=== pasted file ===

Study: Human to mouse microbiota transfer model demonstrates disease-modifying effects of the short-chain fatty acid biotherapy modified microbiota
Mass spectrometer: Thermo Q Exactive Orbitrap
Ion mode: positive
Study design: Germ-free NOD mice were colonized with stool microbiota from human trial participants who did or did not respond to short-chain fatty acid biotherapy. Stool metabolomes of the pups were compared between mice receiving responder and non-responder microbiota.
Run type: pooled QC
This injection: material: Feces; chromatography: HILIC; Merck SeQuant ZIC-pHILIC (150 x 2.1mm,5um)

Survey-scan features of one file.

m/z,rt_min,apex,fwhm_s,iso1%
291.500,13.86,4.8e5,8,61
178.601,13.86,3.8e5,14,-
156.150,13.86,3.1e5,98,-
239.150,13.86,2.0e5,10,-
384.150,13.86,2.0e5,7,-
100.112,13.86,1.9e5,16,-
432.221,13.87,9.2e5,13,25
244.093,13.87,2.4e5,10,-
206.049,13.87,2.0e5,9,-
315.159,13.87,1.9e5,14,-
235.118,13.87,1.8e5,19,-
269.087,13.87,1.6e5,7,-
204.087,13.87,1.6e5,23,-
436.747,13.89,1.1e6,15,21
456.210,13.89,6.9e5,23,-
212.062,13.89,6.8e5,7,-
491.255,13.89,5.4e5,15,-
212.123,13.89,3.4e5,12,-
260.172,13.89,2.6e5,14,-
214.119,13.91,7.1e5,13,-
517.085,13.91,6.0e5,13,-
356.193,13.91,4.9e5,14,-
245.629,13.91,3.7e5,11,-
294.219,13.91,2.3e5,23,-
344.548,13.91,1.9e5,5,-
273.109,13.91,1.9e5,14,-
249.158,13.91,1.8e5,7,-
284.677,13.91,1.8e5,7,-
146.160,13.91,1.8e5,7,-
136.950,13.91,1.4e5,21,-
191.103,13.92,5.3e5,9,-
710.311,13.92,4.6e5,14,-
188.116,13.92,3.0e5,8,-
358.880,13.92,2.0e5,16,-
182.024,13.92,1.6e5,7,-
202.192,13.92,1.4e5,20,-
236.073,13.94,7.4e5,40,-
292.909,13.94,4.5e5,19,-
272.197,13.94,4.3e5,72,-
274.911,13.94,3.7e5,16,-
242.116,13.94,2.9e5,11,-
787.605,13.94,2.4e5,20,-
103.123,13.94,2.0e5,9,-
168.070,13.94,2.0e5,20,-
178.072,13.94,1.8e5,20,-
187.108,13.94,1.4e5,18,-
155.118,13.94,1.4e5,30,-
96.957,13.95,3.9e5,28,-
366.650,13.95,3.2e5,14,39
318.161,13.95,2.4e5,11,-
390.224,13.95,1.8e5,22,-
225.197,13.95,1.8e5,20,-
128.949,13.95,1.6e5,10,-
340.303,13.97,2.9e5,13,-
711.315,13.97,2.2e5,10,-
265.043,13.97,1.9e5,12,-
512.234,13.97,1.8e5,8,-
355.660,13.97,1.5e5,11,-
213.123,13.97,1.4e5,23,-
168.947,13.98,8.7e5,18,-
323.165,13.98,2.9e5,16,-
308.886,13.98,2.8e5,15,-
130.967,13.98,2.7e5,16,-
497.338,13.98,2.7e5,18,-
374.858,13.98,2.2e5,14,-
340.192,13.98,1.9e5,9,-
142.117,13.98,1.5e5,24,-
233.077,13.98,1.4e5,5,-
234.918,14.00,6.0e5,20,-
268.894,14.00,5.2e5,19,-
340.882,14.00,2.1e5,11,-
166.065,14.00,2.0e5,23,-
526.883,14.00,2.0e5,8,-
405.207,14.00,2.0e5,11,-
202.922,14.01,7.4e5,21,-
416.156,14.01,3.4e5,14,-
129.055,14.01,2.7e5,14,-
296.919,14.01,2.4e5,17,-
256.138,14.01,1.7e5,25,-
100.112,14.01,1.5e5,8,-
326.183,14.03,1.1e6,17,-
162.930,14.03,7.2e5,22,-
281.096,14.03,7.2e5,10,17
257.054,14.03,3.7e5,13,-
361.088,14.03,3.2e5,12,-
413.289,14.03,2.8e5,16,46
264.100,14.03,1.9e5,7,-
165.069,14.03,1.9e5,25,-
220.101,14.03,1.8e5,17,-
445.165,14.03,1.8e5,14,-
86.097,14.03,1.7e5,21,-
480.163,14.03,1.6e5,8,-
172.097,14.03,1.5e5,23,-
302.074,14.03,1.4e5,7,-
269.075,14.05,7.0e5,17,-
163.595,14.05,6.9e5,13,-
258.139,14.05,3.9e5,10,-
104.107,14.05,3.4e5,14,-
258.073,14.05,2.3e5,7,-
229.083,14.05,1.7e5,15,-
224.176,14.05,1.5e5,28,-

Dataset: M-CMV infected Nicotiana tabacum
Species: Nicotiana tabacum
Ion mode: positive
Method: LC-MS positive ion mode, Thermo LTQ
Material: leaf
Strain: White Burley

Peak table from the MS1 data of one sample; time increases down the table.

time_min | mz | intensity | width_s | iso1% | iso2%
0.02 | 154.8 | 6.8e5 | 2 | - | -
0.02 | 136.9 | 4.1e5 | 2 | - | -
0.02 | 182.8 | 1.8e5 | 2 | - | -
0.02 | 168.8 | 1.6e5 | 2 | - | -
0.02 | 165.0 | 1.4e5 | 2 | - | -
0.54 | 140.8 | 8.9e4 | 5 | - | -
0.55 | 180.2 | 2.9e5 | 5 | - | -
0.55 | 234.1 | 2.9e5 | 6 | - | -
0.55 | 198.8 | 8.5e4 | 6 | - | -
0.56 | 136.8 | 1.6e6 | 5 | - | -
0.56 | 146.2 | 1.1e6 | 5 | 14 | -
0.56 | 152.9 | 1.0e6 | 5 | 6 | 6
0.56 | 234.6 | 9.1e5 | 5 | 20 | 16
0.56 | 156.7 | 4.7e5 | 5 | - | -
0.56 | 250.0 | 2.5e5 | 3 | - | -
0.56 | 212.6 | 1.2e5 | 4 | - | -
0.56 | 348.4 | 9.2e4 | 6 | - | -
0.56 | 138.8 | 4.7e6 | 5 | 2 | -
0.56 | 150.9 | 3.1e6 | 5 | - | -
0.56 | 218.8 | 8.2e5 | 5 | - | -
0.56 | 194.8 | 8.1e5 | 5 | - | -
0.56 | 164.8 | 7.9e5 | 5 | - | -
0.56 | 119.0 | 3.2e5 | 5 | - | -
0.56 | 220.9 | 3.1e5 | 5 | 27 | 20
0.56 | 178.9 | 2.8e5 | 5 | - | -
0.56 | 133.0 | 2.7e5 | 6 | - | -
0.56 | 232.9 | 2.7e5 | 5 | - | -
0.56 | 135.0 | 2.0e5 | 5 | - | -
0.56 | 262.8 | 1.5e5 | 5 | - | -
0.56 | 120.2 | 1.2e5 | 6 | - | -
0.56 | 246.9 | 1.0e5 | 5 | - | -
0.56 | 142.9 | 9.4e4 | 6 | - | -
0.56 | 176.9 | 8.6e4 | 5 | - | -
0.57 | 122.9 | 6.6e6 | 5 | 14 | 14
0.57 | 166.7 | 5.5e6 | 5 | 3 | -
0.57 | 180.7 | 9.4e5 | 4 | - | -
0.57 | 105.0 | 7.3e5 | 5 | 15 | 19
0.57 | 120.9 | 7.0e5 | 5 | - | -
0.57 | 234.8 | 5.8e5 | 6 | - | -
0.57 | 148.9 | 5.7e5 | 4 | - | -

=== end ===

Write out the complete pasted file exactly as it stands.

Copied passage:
Study: Human to mouse microbiota transfer model demonstrates disease-modifying effects of the short-chain fatty acid biotherapy modified microbiota
Mass spectrometer: Thermo Q Exactive Orbitrap
Ion mode: positive
Study design: Germ-free NOD mice were colonized with stool microbiota from human trial participants who did or did not respond to short-chain fatty acid biotherapy. Stool metabolomes of the pups were compared between mice receiving responder and non-responder microbiota.
Run type: pooled QC
This injection: material: Feces; chromatography: HILIC; Merck SeQuant ZIC-pHILIC (150 x 2.1mm,5um)

Survey-scan features of one file.

m/z,rt_min,apex,fwhm_s,iso1%
291.500,13.86,4.8e5,8,61
178.601,13.86,3.8e5,14,-
156.150,13.86,3.1e5,98,-
239.150,13.86,2.0e5,10,-
384.150,13.86,2.0e5,7,-
100.112,13.86,1.9e5,16,-
432.221,13.87,9.2e5,13,25
244.093,13.87,2.4e5,10,-
206.049,13.87,2.0e5,9,-
315.159,13.87,1.9e5,14,-
235.118,13.87,1.8e5,19,-
269.087,13.87,1.6e5,7,-
204.087,13.87,1.6e5,23,-
436.747,13.89,1.1e6,15,21
456.210,13.89,6.9e5,23,-
212.062,13.89,6.8e5,7,-
491.255,13.89,5.4e5,15,-
212.123,13.89,3.4e5,12,-
260.172,13.89,2.6e5,14,-
214.119,13.91,7.1e5,13,-
517.085,13.91,6.0e5,13,-
356.193,13.91,4.9e5,14,-
245.629,13.91,3.7e5,11,-
294.219,13.91,2.3e5,23,-
344.548,13.91,1.9e5,5,-
273.109,13.91,1.9e5,14,-
249.158,13.91,1.8e5,7,-
284.677,13.91,1.8e5,7,-
146.160,13.91,1.8e5,7,-
136.950,13.91,1.4e5,21,-
191.103,13.92,5.3e5,9,-
710.311,13.92,4.6e5,14,-
188.116,13.92,3.0e5,8,-
358.880,13.92,2.0e5,16,-
182.024,13.92,1.6e5,7,-
202.192,13.92,1.4e5,20,-
236.073,13.94,7.4e5,40,-
292.909,13.94,4.5e5,19,-
272.197,13.94,4.3e5,72,-
274.911,13.94,3.7e5,16,-
242.116,13.94,2.9e5,11,-
787.605,13.94,2.4e5,20,-
103.123,13.94,2.0e5,9,-
168.070,13.94,2.0e5,20,-
178.072,13.94,1.8e5,20,-
187.108,13.94,1.4e5,18,-
155.118,13.94,1.4e5,30,-
96.957,13.95,3.9e5,28,-
366.650,13.95,3.2e5,14,39
318.161,13.95,2.4e5,11,-
390.224,13.95,1.8e5,22,-
225.197,13.95,1.8e5,20,-
128.949,13.95,1.6e5,10,-
340.303,13.97,2.9e5,13,-
711.315,13.97,2.2e5,10,-
265.043,13.97,1.9e5,12,-
512.234,13.97,1.8e5,8,-
355.660,13.97,1.5e5,11,-
213.123,13.97,1.4e5,23,-
168.947,13.98,8.7e5,18,-
323.165,13.98,2.9e5,16,-
308.886,13.98,2.8e5,15,-
130.967,13.98,2.7e5,16,-
497.338,13.98,2.7e5,18,-
374.858,13.98,2.2e5,14,-
340.192,13.98,1.9e5,9,-
142.117,13.98,1.5e5,24,-
233.077,13.98,1.4e5,5,-
234.918,14.00,6.0e5,20,-
268.894,14.00,5.2e5,19,-
340.882,14.00,2.1e5,11,-
166.065,14.00,2.0e5,23,-
526.883,14.00,2.0e5,8,-
405.207,14.00,2.0e5,11,-
202.922,14.01,7.4e5,21,-
416.156,14.01,3.4e5,14,-
129.055,14.01,2.7e5,14,-
296.919,14.01,2.4e5,17,-
256.138,14.01,1.7e5,25,-
100.112,14.01,1.5e5,8,-
326.183,14.03,1.1e6,17,-
162.930,14.03,7.2e5,22,-
281.096,14.03,7.2e5,10,17
257.054,14.03,3.7e5,13,-
361.088,14.03,3.2e5,12,-
413.289,14.03,2.8e5,16,46
264.100,14.03,1.9e5,7,-
165.069,14.03,1.9e5,25,-
220.101,14.03,1.8e5,17,-
445.165,14.03,1.8e5,14,-
86.097,14.03,1.7e5,21,-
480.163,14.03,1.6e5,8,-
172.097,14.03,1.5e5,23,-
302.074,14.03,1.4e5,7,-
269.075,14.05,7.0e5,17,-
163.595,14.05,6.9e5,13,-
258.139,14.05,3.9e5,10,-
104.107,14.05,3.4e5,14,-
258.073,14.05,2.3e5,7,-
229.083,14.05,1.7e5,15,-
224.176,14.05,1.5e5,28,-

Dataset: M-CMV infected Nicotiana tabacum
Species: Nicotiana tabacum
Ion mode: positive
Method: LC-MS positive ion mode, Thermo LTQ
Material: leaf
Strain: White Burley

Peak table from the MS1 data of one sample; time increases down the table.

time_min | mz | intensity | width_s | iso1% | iso2%
0.02 | 154.8 | 6.8e5 | 2 | - | -
0.02 | 136.9 | 4.1e5 | 2 | - | -
0.02 | 182.8 | 1.8e5 | 2 | - | -
0.02 | 168.8 | 1.6e5 | 2 | - | -
0.02 | 165.0 | 1.4e5 | 2 | - | -
0.54 | 140.8 | 8.9e4 | 5 | - | -
0.55 | 180.2 | 2.9e5 | 5 | - | -
0.55 | 234.1 | 2.9e5 | 6 | - | -
0.55 | 198.8 | 8.5e4 | 6 | - | -
0.56 | 136.8 | 1.6e6 | 5 | - | -
0.56 | 146.2 | 1.1e6 | 5 | 14 | -
0.56 | 152.9 | 1.0e6 | 5 | 6 | 6
0.56 | 234.6 | 9.1e5 | 5 | 20 | 16
0.56 | 156.7 | 4.7e5 | 5 | - | -
0.56 | 250.0 | 2.5e5 | 3 | - | -
0.56 | 212.6 | 1.2e5 | 4 | - | -
0.56 | 348.4 | 9.2e4 | 6 | - | -
0.56 | 138.8 | 4.7e6 | 5 | 2 | -
0.56 | 150.9 | 3.1e6 | 5 | - | -
0.56 | 218.8 | 8.2e5 | 5 | - | -
0.56 | 194.8 | 8.1e5 | 5 | - | -
0.56 | 164.8 | 7.9e5 | 5 | - | -
0.56 | 119.0 | 3.2e5 | 5 | - | -
0.56 | 220.9 | 3.1e5 | 5 | 27 | 20
0.56 | 178.9 | 2.8e5 | 5 | - | -
0.56 | 133.0 | 2.7e5 | 6 | - | -
0.56 | 232.9 | 2.7e5 | 5 | - | -
0.56 | 135.0 | 2.0e5 | 5 | - | -
0.56 | 262.8 | 1.5e5 | 5 | - | -
0.56 | 120.2 | 1.2e5 | 6 | - | -
0.56 | 246.9 | 1.0e5 | 5 | - | -
0.56 | 142.9 | 9.4e4 | 6 | - | -
0.56 | 176.9 | 8.6e4 | 5 | - | -
0.57 | 122.9 | 6.6e6 | 5 | 14 | 14
0.57 | 166.7 | 5.5e6 | 5 | 3 | -
0.57 | 180.7 | 9.4e5 | 4 | - | -
0.57 | 105.0 | 7.3e5 | 5 | 15 | 19
0.57 | 120.9 | 7.0e5 | 5 | - | -
0.57 | 234.8 | 5.8e5 | 6 | - | -
0.57 | 148.9 | 5.7e5 | 4 | - | -